Housing inventory in March dropped to 1.9 month’s supply; far below a healthy level of 3+ months. While there are a steady stream of new listings, these are usually selling in just a matter of days. What’s even more disturbing is the number of “as is” listings that we are seeing. Fortunately for buyers looking for homes on the west-side, the market is quite a bit more normal.

Buyers are being driven primarily by low mortgage rates, but in fact, we are also seeing more cash buyers than at any time in prior years. There is no way to track just where the cash is coming from; it could be from parents, relatives, pooling funds from multiple buyers, and/or out of area buyers who are moving to Portland at the rate of approximately 30,000+ people every year. But it’s also springtime; traditionally the busiest home buying season of the year.

Most buyers, even those with cash, are seeing competition so fierce, it’s actually been scary. Some buyers have reported making as many as 20 offers on homes before they got one accepted. In the hottest areas, primarily just east of I-5, many homes have been selling at 10%-20% above list price and more. And this is affecting homes priced as high as $500,000 – $600,000! This is not because houses are deliberately been priced low, thought that does happen; but because we honestly don’t know where to price houses anymore. Comparable pricing of houses that sold 6 months ago are almost meaningless in a market that is moving so fast.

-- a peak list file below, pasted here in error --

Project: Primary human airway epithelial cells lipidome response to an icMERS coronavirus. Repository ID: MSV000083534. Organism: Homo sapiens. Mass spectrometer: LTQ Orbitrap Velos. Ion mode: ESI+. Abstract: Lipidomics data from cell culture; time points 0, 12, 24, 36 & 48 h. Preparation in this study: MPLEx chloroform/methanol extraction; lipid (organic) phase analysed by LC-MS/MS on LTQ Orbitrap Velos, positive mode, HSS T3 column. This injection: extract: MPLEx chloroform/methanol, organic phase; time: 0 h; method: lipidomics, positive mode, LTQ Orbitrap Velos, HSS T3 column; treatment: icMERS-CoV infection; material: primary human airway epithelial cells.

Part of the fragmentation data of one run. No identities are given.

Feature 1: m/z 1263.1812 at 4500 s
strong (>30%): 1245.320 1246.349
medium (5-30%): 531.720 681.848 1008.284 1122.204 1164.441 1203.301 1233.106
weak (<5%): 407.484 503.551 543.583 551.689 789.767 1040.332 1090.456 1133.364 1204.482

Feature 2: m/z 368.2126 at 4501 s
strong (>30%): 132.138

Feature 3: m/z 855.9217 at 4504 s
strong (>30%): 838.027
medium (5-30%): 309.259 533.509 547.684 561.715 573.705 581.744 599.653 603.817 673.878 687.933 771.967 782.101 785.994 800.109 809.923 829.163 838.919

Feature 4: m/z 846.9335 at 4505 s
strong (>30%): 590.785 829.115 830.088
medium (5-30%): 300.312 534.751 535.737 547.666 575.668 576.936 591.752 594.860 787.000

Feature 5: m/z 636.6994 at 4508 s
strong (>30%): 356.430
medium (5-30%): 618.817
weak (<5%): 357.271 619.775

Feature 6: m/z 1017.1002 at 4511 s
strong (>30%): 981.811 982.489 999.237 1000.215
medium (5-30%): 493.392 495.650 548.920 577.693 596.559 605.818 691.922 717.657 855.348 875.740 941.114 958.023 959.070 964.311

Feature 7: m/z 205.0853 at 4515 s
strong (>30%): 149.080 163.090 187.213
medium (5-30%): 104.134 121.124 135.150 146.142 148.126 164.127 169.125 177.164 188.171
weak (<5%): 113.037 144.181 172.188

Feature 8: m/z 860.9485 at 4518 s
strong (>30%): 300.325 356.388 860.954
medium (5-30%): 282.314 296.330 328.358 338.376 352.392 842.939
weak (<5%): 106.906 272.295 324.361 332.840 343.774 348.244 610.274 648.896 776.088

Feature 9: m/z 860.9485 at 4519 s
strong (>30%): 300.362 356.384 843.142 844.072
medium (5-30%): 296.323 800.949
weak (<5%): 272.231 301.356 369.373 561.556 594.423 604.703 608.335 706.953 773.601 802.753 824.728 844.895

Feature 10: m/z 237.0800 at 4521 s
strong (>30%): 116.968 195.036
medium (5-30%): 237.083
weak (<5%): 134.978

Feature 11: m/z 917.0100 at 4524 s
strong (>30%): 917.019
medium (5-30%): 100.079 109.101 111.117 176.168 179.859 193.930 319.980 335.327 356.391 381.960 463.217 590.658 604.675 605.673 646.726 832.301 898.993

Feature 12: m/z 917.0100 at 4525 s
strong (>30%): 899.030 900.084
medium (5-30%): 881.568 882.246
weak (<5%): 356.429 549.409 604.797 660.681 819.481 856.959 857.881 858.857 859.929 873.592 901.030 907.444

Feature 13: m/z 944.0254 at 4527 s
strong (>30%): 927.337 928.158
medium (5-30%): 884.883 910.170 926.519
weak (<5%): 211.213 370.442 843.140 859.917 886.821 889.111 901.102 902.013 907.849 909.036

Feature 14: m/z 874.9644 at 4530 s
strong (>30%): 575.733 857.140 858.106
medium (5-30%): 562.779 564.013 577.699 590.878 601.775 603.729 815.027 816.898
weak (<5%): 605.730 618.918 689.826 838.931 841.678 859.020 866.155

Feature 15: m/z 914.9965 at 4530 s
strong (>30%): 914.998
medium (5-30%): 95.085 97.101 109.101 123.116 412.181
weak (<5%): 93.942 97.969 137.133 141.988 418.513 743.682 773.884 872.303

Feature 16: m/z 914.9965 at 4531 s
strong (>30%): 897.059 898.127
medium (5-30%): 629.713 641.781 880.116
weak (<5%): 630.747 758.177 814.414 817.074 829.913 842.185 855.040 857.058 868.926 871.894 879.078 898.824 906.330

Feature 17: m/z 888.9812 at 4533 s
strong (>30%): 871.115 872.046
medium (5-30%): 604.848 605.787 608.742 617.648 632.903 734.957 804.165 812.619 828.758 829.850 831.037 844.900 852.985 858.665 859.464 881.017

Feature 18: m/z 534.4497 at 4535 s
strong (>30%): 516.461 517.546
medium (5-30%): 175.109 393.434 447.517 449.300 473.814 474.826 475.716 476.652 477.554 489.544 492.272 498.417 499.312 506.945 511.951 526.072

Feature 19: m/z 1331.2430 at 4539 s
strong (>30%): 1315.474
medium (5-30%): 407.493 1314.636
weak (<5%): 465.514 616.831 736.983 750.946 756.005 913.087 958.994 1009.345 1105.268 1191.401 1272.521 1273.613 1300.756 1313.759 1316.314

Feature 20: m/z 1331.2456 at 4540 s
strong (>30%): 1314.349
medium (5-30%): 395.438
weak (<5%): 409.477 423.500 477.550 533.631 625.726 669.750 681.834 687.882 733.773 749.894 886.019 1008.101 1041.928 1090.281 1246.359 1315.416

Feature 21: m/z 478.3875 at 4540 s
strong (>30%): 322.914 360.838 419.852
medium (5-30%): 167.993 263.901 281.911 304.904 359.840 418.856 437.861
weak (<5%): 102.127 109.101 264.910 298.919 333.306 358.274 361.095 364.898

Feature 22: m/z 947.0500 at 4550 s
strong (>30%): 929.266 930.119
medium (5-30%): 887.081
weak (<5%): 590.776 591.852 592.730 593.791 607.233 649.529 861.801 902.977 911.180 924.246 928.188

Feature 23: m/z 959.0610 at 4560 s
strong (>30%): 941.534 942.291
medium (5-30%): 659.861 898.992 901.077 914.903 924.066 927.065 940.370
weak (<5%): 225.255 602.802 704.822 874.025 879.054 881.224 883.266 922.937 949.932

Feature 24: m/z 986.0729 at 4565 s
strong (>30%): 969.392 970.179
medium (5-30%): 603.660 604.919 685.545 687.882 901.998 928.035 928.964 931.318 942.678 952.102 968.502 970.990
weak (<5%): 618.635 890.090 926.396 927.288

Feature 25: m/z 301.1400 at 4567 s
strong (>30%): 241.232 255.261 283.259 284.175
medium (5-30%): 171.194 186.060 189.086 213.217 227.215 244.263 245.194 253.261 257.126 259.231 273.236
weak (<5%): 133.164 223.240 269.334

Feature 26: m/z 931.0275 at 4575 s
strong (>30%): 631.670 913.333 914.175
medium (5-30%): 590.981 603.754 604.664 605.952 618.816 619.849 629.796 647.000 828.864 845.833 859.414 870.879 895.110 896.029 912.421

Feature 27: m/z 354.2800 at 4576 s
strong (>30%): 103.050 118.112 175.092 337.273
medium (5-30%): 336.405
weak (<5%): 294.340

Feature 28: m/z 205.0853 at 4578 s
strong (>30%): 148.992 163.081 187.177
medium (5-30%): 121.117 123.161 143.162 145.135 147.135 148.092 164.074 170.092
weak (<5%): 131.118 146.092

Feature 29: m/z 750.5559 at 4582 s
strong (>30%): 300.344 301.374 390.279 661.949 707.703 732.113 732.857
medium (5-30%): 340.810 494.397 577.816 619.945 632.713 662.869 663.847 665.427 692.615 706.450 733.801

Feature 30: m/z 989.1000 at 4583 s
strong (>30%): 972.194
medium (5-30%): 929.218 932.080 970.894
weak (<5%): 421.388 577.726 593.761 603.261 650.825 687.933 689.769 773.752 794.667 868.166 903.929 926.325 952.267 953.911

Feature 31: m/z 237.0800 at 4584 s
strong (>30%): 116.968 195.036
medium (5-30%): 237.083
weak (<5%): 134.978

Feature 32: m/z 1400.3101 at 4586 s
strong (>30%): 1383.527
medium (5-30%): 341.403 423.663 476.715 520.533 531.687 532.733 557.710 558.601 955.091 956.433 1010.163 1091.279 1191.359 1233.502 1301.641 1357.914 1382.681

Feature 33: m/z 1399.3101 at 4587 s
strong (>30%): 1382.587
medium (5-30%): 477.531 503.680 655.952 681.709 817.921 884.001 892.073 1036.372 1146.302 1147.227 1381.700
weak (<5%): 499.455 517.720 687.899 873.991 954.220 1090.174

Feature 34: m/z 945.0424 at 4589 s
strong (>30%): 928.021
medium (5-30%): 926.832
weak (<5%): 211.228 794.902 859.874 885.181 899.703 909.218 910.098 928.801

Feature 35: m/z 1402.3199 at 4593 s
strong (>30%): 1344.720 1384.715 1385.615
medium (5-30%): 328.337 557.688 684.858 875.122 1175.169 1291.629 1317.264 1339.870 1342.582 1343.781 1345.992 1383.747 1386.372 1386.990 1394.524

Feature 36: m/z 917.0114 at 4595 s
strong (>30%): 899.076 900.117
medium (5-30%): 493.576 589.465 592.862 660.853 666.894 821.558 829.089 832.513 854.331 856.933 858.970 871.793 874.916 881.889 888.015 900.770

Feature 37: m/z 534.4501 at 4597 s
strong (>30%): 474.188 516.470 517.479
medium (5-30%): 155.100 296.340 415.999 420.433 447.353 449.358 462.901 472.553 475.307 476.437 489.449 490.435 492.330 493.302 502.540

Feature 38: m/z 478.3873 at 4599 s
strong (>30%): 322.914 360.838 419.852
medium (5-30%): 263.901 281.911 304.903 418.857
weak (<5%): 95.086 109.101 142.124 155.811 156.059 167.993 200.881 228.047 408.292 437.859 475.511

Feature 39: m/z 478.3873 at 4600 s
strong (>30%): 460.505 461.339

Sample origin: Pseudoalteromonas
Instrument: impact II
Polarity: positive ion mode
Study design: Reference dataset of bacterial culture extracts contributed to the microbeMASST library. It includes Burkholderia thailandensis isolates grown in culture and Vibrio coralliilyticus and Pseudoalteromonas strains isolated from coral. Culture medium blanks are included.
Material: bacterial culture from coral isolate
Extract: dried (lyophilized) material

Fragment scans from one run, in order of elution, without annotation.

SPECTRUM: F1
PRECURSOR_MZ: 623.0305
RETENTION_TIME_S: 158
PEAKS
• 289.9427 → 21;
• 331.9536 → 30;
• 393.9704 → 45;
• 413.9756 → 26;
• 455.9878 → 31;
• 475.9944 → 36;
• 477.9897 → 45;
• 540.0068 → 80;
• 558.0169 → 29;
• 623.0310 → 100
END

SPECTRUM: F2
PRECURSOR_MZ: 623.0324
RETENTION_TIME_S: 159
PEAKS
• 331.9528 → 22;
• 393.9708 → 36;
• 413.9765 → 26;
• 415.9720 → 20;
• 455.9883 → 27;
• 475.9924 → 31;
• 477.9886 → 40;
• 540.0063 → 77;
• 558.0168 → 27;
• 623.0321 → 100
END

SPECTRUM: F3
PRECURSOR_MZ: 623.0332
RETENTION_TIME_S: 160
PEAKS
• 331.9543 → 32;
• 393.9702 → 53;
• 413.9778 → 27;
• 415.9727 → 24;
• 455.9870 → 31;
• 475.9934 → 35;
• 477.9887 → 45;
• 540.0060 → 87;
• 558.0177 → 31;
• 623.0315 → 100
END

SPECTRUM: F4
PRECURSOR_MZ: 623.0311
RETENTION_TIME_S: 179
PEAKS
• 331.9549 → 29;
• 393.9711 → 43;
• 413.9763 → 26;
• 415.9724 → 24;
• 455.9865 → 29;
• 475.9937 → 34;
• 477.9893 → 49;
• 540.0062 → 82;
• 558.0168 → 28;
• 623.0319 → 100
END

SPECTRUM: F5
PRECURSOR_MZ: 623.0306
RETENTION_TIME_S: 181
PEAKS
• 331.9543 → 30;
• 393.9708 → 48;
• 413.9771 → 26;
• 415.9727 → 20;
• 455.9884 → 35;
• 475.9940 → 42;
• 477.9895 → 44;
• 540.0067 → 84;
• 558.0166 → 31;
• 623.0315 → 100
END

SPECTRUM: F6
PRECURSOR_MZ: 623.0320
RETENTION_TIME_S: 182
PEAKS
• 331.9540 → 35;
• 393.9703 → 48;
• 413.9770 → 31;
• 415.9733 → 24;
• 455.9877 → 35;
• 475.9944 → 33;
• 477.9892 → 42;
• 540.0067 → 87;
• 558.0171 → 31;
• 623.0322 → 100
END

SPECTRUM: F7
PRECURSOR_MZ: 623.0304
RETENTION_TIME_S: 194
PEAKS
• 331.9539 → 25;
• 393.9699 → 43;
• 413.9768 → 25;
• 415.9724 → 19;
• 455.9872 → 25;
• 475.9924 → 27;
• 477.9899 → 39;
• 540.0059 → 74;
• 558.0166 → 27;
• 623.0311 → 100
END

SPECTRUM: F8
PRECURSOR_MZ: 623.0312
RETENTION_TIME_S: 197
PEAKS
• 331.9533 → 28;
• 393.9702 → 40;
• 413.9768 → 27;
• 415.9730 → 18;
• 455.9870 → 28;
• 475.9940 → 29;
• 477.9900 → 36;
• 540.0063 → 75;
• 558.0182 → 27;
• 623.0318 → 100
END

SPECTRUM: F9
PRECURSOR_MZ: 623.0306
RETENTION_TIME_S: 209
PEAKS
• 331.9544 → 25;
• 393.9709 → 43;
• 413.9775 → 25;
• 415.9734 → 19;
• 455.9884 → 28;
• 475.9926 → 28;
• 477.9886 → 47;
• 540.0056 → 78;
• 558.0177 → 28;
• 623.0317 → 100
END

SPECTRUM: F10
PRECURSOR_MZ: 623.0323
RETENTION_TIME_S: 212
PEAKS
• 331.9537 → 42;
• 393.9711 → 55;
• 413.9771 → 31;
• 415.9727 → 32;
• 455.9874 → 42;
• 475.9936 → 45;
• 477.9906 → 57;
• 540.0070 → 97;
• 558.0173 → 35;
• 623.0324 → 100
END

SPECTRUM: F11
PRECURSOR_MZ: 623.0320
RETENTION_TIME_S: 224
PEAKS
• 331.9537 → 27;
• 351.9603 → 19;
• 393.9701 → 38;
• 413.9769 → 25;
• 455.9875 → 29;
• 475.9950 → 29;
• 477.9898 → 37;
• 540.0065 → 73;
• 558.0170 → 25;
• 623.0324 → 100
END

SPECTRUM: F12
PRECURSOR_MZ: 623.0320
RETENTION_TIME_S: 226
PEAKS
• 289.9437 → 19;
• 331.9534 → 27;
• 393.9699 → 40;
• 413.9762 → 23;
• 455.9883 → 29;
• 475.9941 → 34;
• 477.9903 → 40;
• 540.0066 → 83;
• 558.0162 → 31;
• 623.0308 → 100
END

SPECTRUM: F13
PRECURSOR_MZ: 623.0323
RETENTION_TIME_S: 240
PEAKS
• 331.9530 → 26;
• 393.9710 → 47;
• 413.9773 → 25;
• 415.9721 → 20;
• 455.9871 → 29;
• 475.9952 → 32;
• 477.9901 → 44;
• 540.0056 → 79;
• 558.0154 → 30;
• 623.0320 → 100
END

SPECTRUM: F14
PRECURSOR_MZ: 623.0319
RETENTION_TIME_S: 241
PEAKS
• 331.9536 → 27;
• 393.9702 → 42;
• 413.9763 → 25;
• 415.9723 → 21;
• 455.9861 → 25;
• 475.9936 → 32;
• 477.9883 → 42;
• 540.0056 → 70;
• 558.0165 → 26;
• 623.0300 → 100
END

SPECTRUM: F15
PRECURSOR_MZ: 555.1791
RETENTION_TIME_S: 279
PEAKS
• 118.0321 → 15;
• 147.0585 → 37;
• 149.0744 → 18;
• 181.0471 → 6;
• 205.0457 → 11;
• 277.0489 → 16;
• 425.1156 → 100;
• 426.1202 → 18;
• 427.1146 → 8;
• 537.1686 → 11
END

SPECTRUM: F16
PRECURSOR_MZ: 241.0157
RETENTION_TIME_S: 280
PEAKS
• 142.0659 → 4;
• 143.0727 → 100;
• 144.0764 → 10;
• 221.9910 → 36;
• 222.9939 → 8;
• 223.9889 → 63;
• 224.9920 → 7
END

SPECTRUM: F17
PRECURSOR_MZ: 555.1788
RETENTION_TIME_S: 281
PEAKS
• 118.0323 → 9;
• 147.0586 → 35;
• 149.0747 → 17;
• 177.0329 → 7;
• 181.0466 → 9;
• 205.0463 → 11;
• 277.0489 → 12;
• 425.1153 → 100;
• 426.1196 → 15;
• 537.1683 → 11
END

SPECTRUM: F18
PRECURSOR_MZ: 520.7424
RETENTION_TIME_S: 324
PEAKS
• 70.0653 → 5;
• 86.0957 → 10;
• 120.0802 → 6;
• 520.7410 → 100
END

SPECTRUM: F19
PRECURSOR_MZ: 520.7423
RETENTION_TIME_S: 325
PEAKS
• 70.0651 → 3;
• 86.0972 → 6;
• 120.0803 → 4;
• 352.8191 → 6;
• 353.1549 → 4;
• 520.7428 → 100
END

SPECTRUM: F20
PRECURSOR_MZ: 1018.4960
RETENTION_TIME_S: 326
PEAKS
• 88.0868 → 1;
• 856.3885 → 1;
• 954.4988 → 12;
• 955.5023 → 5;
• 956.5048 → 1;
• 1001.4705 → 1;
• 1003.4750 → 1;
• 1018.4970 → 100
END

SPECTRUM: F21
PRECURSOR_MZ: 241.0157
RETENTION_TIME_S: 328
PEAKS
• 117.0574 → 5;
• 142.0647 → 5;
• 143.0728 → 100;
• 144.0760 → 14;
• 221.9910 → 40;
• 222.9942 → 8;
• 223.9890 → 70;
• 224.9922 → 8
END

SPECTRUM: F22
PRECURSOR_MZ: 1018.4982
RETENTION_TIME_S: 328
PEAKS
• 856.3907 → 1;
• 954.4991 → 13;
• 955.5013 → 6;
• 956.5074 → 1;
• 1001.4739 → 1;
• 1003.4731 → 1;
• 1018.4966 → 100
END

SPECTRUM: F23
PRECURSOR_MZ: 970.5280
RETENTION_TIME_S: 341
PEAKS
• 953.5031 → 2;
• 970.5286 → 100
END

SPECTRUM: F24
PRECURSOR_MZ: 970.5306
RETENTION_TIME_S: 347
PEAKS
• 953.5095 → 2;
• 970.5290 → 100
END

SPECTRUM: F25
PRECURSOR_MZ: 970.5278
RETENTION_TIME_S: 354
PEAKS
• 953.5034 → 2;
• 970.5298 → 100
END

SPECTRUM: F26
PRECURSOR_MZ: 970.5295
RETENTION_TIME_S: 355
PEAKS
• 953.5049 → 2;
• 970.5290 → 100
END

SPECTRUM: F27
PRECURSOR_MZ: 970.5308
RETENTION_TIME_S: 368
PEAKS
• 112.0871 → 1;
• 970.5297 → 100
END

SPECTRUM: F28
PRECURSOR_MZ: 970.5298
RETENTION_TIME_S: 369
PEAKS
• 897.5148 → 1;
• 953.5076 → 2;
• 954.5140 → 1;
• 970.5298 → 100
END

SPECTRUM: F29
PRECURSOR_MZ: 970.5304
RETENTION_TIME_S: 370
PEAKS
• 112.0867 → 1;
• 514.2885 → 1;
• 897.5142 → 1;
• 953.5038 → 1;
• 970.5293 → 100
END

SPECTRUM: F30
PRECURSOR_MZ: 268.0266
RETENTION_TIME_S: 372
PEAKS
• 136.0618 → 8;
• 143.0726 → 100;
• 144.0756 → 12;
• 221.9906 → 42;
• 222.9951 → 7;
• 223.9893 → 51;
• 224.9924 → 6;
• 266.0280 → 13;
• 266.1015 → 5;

The sad part is that many would be home owners are being priced out of the market.

Suddenly in the last week or two, we have seen the market slow down a bit. Most sellers haven’t been receiving 10-20 offers, but more around 5-6. Unfortunately it’s way too early to say the trend is towards a slow-down. It could just be that a lot of buyers took a break. We did just recently have spring break week, where many would be buyers left town, so that could account for the slow-down. We’ll just have to watch and see.